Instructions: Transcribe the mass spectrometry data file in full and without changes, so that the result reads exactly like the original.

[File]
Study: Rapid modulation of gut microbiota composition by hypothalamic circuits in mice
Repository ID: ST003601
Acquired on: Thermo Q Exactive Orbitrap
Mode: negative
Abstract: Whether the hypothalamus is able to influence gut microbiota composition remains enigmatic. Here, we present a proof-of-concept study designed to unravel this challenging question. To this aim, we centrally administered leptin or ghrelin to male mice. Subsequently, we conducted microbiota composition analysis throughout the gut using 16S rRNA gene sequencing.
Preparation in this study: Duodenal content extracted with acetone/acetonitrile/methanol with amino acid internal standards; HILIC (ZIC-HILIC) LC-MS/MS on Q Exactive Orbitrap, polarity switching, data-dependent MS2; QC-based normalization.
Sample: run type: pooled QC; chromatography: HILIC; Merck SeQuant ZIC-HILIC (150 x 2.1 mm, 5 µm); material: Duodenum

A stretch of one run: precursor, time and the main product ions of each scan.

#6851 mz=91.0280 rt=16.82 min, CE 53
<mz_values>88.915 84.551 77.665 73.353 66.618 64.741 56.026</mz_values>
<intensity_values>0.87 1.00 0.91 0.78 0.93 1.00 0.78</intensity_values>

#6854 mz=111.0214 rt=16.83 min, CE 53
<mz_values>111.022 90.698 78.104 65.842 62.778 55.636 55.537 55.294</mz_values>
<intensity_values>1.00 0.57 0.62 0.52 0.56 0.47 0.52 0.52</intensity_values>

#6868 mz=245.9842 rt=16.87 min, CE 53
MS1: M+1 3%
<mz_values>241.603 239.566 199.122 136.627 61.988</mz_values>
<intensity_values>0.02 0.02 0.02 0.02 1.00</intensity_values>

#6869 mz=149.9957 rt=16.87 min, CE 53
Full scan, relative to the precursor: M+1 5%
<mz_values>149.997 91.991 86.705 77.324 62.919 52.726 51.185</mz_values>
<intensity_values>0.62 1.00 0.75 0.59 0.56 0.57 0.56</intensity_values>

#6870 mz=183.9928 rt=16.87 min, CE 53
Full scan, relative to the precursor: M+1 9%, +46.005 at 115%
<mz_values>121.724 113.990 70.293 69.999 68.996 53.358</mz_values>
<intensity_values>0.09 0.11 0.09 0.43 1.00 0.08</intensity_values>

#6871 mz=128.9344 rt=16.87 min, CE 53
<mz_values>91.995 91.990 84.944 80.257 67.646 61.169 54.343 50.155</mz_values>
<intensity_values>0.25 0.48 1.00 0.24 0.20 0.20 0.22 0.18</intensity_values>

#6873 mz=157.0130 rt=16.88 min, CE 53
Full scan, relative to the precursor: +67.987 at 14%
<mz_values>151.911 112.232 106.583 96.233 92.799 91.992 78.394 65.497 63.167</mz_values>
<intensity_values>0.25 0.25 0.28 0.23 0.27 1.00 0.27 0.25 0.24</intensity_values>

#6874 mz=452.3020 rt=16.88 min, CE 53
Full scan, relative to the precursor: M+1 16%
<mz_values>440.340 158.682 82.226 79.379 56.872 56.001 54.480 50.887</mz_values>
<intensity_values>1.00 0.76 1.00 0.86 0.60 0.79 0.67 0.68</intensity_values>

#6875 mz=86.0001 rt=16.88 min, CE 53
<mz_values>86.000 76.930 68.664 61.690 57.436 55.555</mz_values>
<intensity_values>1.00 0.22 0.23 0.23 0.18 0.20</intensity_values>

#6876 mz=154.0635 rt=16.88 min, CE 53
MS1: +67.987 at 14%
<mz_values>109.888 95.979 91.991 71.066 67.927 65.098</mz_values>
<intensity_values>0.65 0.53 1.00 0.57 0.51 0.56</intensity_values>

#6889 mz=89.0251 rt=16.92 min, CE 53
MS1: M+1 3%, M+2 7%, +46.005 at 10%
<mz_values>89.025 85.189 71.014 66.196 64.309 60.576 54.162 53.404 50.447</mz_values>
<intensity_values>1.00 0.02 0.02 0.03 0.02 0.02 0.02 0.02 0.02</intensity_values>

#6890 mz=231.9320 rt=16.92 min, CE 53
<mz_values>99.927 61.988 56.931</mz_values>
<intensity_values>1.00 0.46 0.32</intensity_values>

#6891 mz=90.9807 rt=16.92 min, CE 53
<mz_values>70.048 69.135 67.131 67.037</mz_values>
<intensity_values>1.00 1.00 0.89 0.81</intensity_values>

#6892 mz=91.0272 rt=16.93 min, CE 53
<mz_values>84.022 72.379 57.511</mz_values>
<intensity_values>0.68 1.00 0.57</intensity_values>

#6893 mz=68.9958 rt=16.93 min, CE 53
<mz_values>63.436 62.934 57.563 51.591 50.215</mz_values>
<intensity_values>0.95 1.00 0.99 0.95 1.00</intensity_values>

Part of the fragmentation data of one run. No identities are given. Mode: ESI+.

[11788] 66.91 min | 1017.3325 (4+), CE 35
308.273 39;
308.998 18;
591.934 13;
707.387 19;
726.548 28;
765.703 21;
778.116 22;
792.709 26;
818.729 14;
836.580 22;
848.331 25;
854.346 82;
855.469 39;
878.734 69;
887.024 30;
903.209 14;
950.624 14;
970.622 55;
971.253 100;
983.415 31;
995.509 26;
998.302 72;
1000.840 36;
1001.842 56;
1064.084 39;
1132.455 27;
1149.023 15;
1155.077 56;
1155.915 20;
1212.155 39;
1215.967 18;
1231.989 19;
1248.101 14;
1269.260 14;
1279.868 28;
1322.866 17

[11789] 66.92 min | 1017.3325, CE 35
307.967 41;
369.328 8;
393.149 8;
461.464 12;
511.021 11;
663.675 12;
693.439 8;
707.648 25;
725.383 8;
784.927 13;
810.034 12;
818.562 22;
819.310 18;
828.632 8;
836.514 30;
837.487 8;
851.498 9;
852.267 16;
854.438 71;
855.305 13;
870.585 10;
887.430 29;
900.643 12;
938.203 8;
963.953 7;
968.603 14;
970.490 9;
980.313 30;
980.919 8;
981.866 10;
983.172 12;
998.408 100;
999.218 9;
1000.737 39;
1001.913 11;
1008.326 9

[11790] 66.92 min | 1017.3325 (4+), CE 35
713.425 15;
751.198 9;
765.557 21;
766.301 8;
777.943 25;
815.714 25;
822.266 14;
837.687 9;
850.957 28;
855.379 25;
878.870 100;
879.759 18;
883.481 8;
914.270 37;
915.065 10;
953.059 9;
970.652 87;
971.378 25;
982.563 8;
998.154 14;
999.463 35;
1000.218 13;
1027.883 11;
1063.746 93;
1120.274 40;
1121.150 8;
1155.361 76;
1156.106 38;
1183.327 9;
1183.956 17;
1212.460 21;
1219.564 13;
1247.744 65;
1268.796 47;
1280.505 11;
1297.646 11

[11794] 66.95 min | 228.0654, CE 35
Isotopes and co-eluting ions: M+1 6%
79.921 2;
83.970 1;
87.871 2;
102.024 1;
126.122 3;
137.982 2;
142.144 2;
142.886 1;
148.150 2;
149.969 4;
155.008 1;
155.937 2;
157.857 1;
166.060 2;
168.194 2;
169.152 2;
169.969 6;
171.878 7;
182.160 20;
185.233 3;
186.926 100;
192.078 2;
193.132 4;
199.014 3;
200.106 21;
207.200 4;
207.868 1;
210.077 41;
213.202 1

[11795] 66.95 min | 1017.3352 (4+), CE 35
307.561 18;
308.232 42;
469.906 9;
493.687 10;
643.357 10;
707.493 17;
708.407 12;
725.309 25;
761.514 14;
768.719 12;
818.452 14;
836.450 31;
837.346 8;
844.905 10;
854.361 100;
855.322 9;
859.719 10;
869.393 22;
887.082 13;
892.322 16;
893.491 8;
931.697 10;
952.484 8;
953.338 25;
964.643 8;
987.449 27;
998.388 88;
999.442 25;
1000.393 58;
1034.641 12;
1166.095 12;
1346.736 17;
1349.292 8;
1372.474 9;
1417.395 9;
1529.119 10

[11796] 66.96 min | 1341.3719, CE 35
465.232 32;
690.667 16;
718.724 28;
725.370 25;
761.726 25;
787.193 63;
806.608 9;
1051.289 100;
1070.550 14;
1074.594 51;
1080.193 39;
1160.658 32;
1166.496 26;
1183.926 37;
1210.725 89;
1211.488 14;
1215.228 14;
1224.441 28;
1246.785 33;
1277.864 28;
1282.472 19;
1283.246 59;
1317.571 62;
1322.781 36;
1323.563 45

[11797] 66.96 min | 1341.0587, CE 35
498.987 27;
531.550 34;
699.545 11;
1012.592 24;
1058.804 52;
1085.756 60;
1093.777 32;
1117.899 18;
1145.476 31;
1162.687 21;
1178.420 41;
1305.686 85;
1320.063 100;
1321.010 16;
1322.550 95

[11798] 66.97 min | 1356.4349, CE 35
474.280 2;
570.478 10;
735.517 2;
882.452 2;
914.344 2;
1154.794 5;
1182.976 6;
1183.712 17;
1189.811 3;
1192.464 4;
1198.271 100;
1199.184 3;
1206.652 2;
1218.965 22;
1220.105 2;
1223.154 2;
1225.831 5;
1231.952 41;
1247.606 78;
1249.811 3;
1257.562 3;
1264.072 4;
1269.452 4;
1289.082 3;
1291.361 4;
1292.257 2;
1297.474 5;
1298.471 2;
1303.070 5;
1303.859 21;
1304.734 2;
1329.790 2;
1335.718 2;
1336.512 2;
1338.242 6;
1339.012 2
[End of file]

Study: Rapid modulation of gut microbiota composition by hypothalamic circuits in mice
Repository ID: ST003601
Acquired on: Thermo Q Exactive Orbitrap
Mode: negative
Abstract: Whether the hypothalamus is able to influence gut microbiota composition remains enigmatic. Here, we present a proof-of-concept study designed to unravel this challenging question. To this aim, we centrally administered leptin or ghrelin to male mice. Subsequently, we conducted microbiota composition analysis throughout the gut using 16S rRNA gene sequencing.
Preparation in this study: Duodenal content extracted with acetone/acetonitrile/methanol with amino acid internal standards; HILIC (ZIC-HILIC) LC-MS/MS on Q Exactive Orbitrap, polarity switching, data-dependent MS2; QC-based normalization.
Sample: run type: pooled QC; chromatography: HILIC; Merck SeQuant ZIC-HILIC (150 x 2.1 mm, 5 µm); material: Duodenum

A stretch of one run: precursor, time and the main product ions of each scan.

#6851 mz=91.0280 rt=16.82 min, CE 53
<mz_values>88.915 84.551 77.665 73.353 66.618 64.741 56.026</mz_values>
<intensity_values>0.87 1.00 0.91 0.78 0.93 1.00 0.78</intensity_values>

#6854 mz=111.0214 rt=16.83 min, CE 53
<mz_values>111.022 90.698 78.104 65.842 62.778 55.636 55.537 55.294</mz_values>
<intensity_values>1.00 0.57 0.62 0.52 0.56 0.47 0.52 0.52</intensity_values>

#6868 mz=245.9842 rt=16.87 min, CE 53
MS1: M+1 3%
<mz_values>241.603 239.566 199.122 136.627 61.988</mz_values>
<intensity_values>0.02 0.02 0.02 0.02 1.00</intensity_values>

#6869 mz=149.9957 rt=16.87 min, CE 53
Full scan, relative to the precursor: M+1 5%
<mz_values>149.997 91.991 86.705 77.324 62.919 52.726 51.185</mz_values>
<intensity_values>0.62 1.00 0.75 0.59 0.56 0.57 0.56</intensity_values>

#6870 mz=183.9928 rt=16.87 min, CE 53
Full scan, relative to the precursor: M+1 9%, +46.005 at 115%
<mz_values>121.724 113.990 70.293 69.999 68.996 53.358</mz_values>
<intensity_values>0.09 0.11 0.09 0.43 1.00 0.08</intensity_values>

#6871 mz=128.9344 rt=16.87 min, CE 53
<mz_values>91.995 91.990 84.944 80.257 67.646 61.169 54.343 50.155</mz_values>
<intensity_values>0.25 0.48 1.00 0.24 0.20 0.20 0.22 0.18</intensity_values>

#6873 mz=157.0130 rt=16.88 min, CE 53
Full scan, relative to the precursor: +67.987 at 14%
<mz_values>151.911 112.232 106.583 96.233 92.799 91.992 78.394 65.497 63.167</mz_values>
<intensity_values>0.25 0.25 0.28 0.23 0.27 1.00 0.27 0.25 0.24</intensity_values>

#6874 mz=452.3020 rt=16.88 min, CE 53
Full scan, relative to the precursor: M+1 16%
<mz_values>440.340 158.682 82.226 79.379 56.872 56.001 54.480 50.887</mz_values>
<intensity_values>1.00 0.76 1.00 0.86 0.60 0.79 0.67 0.68</intensity_values>

#6875 mz=86.0001 rt=16.88 min, CE 53
<mz_values>86.000 76.930 68.664 61.690 57.436 55.555</mz_values>
<intensity_values>1.00 0.22 0.23 0.23 0.18 0.20</intensity_values>

#6876 mz=154.0635 rt=16.88 min, CE 53
MS1: +67.987 at 14%
<mz_values>109.888 95.979 91.991 71.066 67.927 65.098</mz_values>
<intensity_values>0.65 0.53 1.00 0.57 0.51 0.56</intensity_values>

#6889 mz=89.0251 rt=16.92 min, CE 53
MS1: M+1 3%, M+2 7%, +46.005 at 10%
<mz_values>89.025 85.189 71.014 66.196 64.309 60.576 54.162 53.404 50.447</mz_values>
<intensity_values>1.00 0.02 0.02 0.03 0.02 0.02 0.02 0.02 0.02</intensity_values>

#6890 mz=231.9320 rt=16.92 min, CE 53
<mz_values>99.927 61.988 56.931</mz_values>
<intensity_values>1.00 0.46 0.32</intensity_values>

#6891 mz=90.9807 rt=16.92 min, CE 53
<mz_values>70.048 69.135 67.131 67.037</mz_values>
<intensity_values>1.00 1.00 0.89 0.81</intensity_values>

#6892 mz=91.0272 rt=16.93 min, CE 53
<mz_values>84.022 72.379 57.511</mz_values>
<intensity_values>0.68 1.00 0.57</intensity_values>

#6893 mz=68.9958 rt=16.93 min, CE 53
<mz_values>63.436 62.934 57.563 51.591 50.215</mz_values>
<intensity_values>0.95 1.00 0.99 0.95 1.00</intensity_values>

Part of the fragmentation data of one run. No identities are given. Mode: ESI+.

[11788] 66.91 min | 1017.3325 (4+), CE 35
308.273 39;
308.998 18;
591.934 13;
707.387 19;
726.548 28;
765.703 21;
778.116 22;
792.709 26;
818.729 14;
836.580 22;
848.331 25;
854.346 82;
855.469 39;
878.734 69;
887.024 30;
903.209 14;
950.624 14;
970.622 55;
971.253 100;
983.415 31;
995.509 26;
998.302 72;
1000.840 36;
1001.842 56;
1064.084 39;
1132.455 27;
1149.023 15;
1155.077 56;
1155.915 20;
1212.155 39;
1215.967 18;
1231.989 19;
1248.101 14;
1269.260 14;
1279.868 28;
1322.866 17

[11789] 66.92 min | 1017.3325, CE 35
307.967 41;
369.328 8;
393.149 8;
461.464 12;
511.021 11;
663.675 12;
693.439 8;
707.648 25;
725.383 8;
784.927 13;
810.034 12;
818.562 22;
819.310 18;
828.632 8;
836.514 30;
837.487 8;
851.498 9;
852.267 16;
854.438 71;
855.305 13;
870.585 10;
887.430 29;
900.643 12;
938.203 8;
963.953 7;
968.603 14;
970.490 9;
980.313 30;
980.919 8;
981.866 10;
983.172 12;
998.408 100;
999.218 9;
1000.737 39;
1001.913 11;
1008.326 9

[11790] 66.92 min | 1017.3325 (4+), CE 35
713.425 15;
751.198 9;
765.557 21;
766.301 8;
777.943 25;
815.714 25;
822.266 14;
837.687 9;
850.957 28;
855.379 25;
878.870 100;
879.759 18;
883.481 8;
914.270 37;
915.065 10;
953.059 9;
970.652 87;
971.378 25;
982.563 8;
998.154 14;
999.463 35;
1000.218 13;
1027.883 11;
1063.746 93;
1120.274 40;
1121.150 8;
1155.361 76;
1156.106 38;
1183.327 9;
1183.956 17;
1212.460 21;
1219.564 13;
1247.744 65;
1268.796 47;
1280.505 11;
1297.646 11

[11794] 66.95 min | 228.0654, CE 35
Isotopes and co-eluting ions: M+1 6%
79.921 2;
83.970 1;
87.871 2;
102.024 1;
126.122 3;
137.982 2;
142.144 2;
142.886 1;
148.150 2;
149.969 4;
155.008 1;
155.937 2;
157.857 1;
166.060 2;
168.194 2;
169.152 2;
169.969 6;
171.878 7;
182.160 20;
185.233 3;
186.926 100;
192.078 2;
193.132 4;
199.014 3;
200.106 21;
207.200 4;
207.868 1;
210.077 41;
213.202 1

[11795] 66.95 min | 1017.3352 (4+), CE 35
307.561 18;
308.232 42;
469.906 9;
493.687 10;
643.357 10;
707.493 17;
708.407 12;
725.309 25;
761.514 14;
768.719 12;
818.452 14;
836.450 31;
837.346 8;
844.905 10;
854.361 100;
855.322 9;
859.719 10;
869.393 22;
887.082 13;
892.322 16;
893.491 8;
931.697 10;
952.484 8;
953.338 25;
964.643 8;
987.449 27;
998.388 88;
999.442 25;
1000.393 58;
1034.641 12;
1166.095 12;
1346.736 17;
1349.292 8;
1372.474 9;
1417.395 9;
1529.119 10

[11796] 66.96 min | 1341.3719, CE 35
465.232 32;
690.667 16;
718.724 28;
725.370 25;
761.726 25;
787.193 63;
806.608 9;
1051.289 100;
1070.550 14;
1074.594 51;
1080.193 39;
1160.658 32;
1166.496 26;
1183.926 37;
1210.725 89;
1211.488 14;
1215.228 14;
1224.441 28;
1246.785 33;
1277.864 28;
1282.472 19;
1283.246 59;
1317.571 62;
1322.781 36;
1323.563 45

[11797] 66.96 min | 1341.0587, CE 35
498.987 27;
531.550 34;
699.545 11;
1012.592 24;
1058.804 52;
1085.756 60;
1093.777 32;
1117.899 18;
1145.476 31;
1162.687 21;
1178.420 41;
1305.686 85;
1320.063 100;
1321.010 16;
1322.550 95

[11798] 66.97 min | 1356.4349, CE 35
474.280 2;
570.478 10;
735.517 2;
882.452 2;
914.344 2;
1154.794 5;
1182.976 6;
1183.712 17;
1189.811 3;
1192.464 4;
1198.271 100;
1199.184 3;
1206.652 2;
1218.965 22;
1220.105 2;
1223.154 2;
1225.831 5;
1231.952 41;
1247.606 78;
1249.811 3;
1257.562 3;
1264.072 4;
1269.452 4;
1289.082 3;
1291.361 4;
1292.257 2;
1297.474 5;
1298.471 2;
1303.070 5;
1303.859 21;
1304.734 2;
1329.790 2;
1335.718 2;
1336.512 2;
1338.242 6;
1339.012 2